The supply side has been more problematic, with completions of new retail space steadily rising throughout 2009. The first half of the year witnessed 5.9 million square feet of new retail space, followed by another 3.5 million square feet in the third quarter. Based on projects in the pipeline, the fourth quarter will add another 3.3 million square feet, bringing the total for the year to 12.7 million square feet.

While the supply will taper off in 2010, for now availability rates continue to rise. Retail vacancy is expected to reach 12.6 percent in the fourth quarter, 15 basis points higher than the first quarter. Meanwhile, rent for retail spaces-while still negative-has been making incremental improvements during 2009. However, the addition of new space will likely drive rent down 1.3 percent during 2009, with the expectation for 2010 of an additional 3.0 percent decline.

On a regional basis, coastal markets are faring much better than Midwestern metro areas. Of the top ten markets with the lowest availability rates, six are in California. For the fourth quarter, San Francisco is expected to post the lowest vacancy rate, at 6.5 percent, followed by Long Island and Las Vegas, both at 7.2 percent. With regional economies still affected by employment losses, the Midwest is finding higher vacancies. The top five markets in this category for the quarter are Columbus (18.8%), Indianapolis (18.4%), Detroit (18.2%), Cleveland (18.1%) and Cincinnati (17.5%).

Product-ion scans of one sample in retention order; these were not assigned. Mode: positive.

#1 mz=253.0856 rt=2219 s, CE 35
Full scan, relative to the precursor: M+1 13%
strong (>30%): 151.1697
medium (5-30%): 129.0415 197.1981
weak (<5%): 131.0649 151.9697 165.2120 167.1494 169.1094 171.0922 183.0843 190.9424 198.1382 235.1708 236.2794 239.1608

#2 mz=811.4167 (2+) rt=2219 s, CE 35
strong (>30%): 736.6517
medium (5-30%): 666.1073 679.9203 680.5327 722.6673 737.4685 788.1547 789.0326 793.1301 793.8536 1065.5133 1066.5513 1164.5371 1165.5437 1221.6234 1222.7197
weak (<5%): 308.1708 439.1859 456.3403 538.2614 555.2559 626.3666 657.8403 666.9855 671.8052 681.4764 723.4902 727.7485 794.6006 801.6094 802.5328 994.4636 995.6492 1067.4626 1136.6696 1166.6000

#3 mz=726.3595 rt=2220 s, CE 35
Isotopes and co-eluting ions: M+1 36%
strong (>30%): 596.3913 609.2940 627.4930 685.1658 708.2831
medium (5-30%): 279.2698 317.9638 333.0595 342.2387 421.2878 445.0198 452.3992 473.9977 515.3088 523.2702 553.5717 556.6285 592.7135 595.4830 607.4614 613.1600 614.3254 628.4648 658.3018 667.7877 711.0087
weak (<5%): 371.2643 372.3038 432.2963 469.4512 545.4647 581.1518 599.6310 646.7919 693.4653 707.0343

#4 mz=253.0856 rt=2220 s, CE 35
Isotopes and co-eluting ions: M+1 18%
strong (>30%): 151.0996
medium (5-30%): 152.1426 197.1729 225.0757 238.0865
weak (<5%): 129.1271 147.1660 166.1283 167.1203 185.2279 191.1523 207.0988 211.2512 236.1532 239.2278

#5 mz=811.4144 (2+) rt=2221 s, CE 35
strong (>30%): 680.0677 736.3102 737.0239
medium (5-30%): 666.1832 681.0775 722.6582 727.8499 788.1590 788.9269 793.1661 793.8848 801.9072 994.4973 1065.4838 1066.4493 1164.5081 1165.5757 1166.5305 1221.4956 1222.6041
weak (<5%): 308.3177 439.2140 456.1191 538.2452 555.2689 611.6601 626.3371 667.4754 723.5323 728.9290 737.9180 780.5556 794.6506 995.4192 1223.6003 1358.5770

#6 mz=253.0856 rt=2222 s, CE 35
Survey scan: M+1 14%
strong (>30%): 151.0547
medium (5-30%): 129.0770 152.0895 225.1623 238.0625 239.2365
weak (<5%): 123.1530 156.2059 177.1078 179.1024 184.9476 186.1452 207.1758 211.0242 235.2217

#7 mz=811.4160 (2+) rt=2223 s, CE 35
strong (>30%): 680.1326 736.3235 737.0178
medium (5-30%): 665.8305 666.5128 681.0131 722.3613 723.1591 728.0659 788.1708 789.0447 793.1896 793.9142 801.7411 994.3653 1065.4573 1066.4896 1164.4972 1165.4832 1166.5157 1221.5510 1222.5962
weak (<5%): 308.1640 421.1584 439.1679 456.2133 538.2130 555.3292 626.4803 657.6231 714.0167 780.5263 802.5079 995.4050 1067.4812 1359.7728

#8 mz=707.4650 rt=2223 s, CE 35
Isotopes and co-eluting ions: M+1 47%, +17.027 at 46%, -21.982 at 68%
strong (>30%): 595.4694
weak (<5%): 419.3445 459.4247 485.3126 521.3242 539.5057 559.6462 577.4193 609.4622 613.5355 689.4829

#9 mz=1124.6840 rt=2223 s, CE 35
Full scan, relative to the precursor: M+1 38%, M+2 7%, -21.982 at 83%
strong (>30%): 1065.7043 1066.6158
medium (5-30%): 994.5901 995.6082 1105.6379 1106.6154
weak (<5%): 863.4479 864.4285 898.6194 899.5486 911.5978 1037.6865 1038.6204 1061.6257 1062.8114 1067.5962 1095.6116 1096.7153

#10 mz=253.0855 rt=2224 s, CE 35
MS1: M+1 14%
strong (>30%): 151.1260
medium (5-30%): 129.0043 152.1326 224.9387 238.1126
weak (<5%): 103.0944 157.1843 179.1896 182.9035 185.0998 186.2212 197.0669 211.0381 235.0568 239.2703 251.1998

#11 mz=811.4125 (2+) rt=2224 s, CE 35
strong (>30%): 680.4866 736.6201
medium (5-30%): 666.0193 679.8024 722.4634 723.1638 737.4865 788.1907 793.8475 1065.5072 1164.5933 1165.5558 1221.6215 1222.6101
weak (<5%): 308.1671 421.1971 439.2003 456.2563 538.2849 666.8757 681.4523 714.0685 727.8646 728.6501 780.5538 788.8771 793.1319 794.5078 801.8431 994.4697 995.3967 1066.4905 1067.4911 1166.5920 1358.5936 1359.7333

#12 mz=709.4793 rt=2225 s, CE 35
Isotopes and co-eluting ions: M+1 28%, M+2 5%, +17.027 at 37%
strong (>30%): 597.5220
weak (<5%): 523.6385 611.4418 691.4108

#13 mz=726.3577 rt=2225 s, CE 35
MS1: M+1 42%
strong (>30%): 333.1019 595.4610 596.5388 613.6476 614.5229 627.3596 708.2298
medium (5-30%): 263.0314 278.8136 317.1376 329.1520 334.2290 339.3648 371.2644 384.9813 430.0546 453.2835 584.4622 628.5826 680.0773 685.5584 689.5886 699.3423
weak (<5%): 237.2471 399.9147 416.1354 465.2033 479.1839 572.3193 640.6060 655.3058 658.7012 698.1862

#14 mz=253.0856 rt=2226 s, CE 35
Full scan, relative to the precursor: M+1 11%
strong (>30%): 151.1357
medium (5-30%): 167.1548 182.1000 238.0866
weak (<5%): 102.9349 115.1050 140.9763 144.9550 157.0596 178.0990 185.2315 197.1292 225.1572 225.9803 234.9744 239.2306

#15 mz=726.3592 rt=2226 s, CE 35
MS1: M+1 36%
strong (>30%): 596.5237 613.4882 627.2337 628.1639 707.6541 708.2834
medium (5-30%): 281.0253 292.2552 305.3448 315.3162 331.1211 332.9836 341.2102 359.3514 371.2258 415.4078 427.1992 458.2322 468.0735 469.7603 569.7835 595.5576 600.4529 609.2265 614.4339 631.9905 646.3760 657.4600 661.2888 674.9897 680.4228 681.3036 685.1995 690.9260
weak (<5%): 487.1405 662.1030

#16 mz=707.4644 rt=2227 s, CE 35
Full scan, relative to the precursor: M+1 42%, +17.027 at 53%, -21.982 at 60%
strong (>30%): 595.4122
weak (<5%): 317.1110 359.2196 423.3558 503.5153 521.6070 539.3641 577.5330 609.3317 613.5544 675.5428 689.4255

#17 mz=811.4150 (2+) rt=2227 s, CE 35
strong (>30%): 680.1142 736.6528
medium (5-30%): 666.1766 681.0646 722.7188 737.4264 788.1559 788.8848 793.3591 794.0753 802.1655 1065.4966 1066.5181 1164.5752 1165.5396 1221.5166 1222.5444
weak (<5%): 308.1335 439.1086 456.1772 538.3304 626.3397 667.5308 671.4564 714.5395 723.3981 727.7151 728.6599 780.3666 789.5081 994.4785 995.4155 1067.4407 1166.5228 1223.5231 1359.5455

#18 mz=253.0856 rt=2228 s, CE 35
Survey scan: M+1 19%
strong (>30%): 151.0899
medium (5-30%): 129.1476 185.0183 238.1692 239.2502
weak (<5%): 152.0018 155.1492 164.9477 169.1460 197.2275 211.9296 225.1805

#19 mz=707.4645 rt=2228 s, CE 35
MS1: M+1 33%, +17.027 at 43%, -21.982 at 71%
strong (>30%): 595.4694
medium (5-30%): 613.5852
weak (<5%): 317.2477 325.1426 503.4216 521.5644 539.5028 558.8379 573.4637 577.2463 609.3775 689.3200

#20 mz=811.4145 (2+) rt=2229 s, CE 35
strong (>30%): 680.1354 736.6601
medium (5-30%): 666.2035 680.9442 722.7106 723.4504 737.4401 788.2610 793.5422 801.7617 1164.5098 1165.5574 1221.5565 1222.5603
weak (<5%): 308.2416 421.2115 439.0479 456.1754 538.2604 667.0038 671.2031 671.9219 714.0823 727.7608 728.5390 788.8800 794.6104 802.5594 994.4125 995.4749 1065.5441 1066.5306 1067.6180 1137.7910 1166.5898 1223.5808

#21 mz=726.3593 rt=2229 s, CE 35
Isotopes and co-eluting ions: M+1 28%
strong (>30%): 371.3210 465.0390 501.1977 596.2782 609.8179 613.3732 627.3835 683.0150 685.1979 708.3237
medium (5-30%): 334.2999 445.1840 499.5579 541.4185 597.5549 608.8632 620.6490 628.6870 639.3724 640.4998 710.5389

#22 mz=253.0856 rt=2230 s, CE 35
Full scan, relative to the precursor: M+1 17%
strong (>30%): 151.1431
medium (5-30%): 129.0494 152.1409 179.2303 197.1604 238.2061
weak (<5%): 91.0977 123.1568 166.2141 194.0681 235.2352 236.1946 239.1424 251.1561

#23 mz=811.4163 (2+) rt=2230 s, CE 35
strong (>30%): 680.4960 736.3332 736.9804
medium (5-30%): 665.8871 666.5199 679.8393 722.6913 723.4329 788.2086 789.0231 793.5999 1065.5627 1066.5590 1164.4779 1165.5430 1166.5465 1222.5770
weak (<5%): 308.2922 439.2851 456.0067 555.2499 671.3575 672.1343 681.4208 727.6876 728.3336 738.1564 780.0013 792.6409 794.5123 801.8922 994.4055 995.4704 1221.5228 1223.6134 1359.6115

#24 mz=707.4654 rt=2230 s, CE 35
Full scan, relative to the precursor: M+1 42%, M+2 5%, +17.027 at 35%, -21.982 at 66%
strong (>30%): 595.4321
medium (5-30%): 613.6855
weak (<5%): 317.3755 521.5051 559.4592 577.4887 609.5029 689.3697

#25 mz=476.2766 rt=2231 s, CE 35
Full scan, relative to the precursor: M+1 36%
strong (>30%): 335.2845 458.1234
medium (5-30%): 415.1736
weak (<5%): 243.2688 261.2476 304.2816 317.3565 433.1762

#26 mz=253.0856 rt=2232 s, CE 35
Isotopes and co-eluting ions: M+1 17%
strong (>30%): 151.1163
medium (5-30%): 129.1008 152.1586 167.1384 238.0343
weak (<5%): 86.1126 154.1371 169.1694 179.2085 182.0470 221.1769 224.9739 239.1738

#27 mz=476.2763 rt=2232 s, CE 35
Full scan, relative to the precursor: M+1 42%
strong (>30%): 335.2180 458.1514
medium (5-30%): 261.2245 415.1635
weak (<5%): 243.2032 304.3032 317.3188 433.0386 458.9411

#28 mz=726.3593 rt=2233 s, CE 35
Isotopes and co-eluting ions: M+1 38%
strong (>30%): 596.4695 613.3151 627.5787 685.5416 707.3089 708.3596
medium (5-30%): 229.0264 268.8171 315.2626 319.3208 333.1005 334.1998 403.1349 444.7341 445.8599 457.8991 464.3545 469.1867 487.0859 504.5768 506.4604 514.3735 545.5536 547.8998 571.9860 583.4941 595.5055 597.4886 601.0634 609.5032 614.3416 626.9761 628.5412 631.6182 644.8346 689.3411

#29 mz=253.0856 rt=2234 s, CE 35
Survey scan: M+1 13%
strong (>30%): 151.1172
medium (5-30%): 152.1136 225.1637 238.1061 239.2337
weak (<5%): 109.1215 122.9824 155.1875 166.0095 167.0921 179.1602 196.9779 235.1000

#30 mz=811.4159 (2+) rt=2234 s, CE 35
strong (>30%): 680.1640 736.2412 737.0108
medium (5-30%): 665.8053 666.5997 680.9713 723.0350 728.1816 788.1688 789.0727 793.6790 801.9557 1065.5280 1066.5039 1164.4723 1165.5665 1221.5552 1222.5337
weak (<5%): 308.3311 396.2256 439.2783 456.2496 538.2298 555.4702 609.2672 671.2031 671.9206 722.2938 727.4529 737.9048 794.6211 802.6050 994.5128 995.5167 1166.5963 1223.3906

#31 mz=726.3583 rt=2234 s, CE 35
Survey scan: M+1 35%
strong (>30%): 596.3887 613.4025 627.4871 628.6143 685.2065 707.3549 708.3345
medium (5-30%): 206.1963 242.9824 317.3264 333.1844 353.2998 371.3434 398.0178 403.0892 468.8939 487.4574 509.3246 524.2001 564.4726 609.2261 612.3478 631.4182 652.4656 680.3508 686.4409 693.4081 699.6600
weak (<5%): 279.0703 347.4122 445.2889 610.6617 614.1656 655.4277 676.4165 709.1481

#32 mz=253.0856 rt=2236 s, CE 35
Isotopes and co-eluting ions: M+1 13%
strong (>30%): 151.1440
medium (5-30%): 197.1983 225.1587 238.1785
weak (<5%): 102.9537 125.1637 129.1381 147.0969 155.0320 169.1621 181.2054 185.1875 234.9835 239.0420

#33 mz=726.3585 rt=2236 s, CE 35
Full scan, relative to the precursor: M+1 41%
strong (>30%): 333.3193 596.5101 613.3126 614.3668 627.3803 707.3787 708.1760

Depending on the outcome of this year's holiday shopping season and near-term employment changes, 2010 may prove somewhat difficult for the retail sector. In addition to a rocky 2009 economy, consumers have also been faced with shrinking credit availability.

Based on the Federal Reserve's latest report on consumer credit, monthly data registered a 1.7 percent decline in the annual rate of consumer credit in October 2009. More specifically, revolving credit, such as credit cards, decreased 9.3 percent during October, on the heels of a revised 10.5 percent drop in September. While the decline in consumer credit seems to be slowing down, the contraction in credit over the past six months has been noticeable, particularly for revolving credit, as average credit card interest rates have increased from 11.94 percent in the third quarter 2008 to 13.71 percent in the third quarter 2009.

Until consumers feel more secure with the economic conditions and also more able to find jobs, it is likely that retail activity, and in turn, demand for retail space will continue to remain muted.

 

Lowest Retail Vacancy Rates

2009.Q4 Estimates

San Francisco, CA

6.5%

Long Island, NY

7.2%

Las Vegas, NV

7.2%

Honolulu, HI

7.3%

San Jose, CA

7.4%

Orange County, CA

7.6%

Miami, FL

8.5%

Los Angeles, CA

8.7%

Ventura, CA

9.5%

San Diego, CA

9.5%

National Average*

12.2%

 

Source: NAR / CBRE-EA

*Not all markets are represented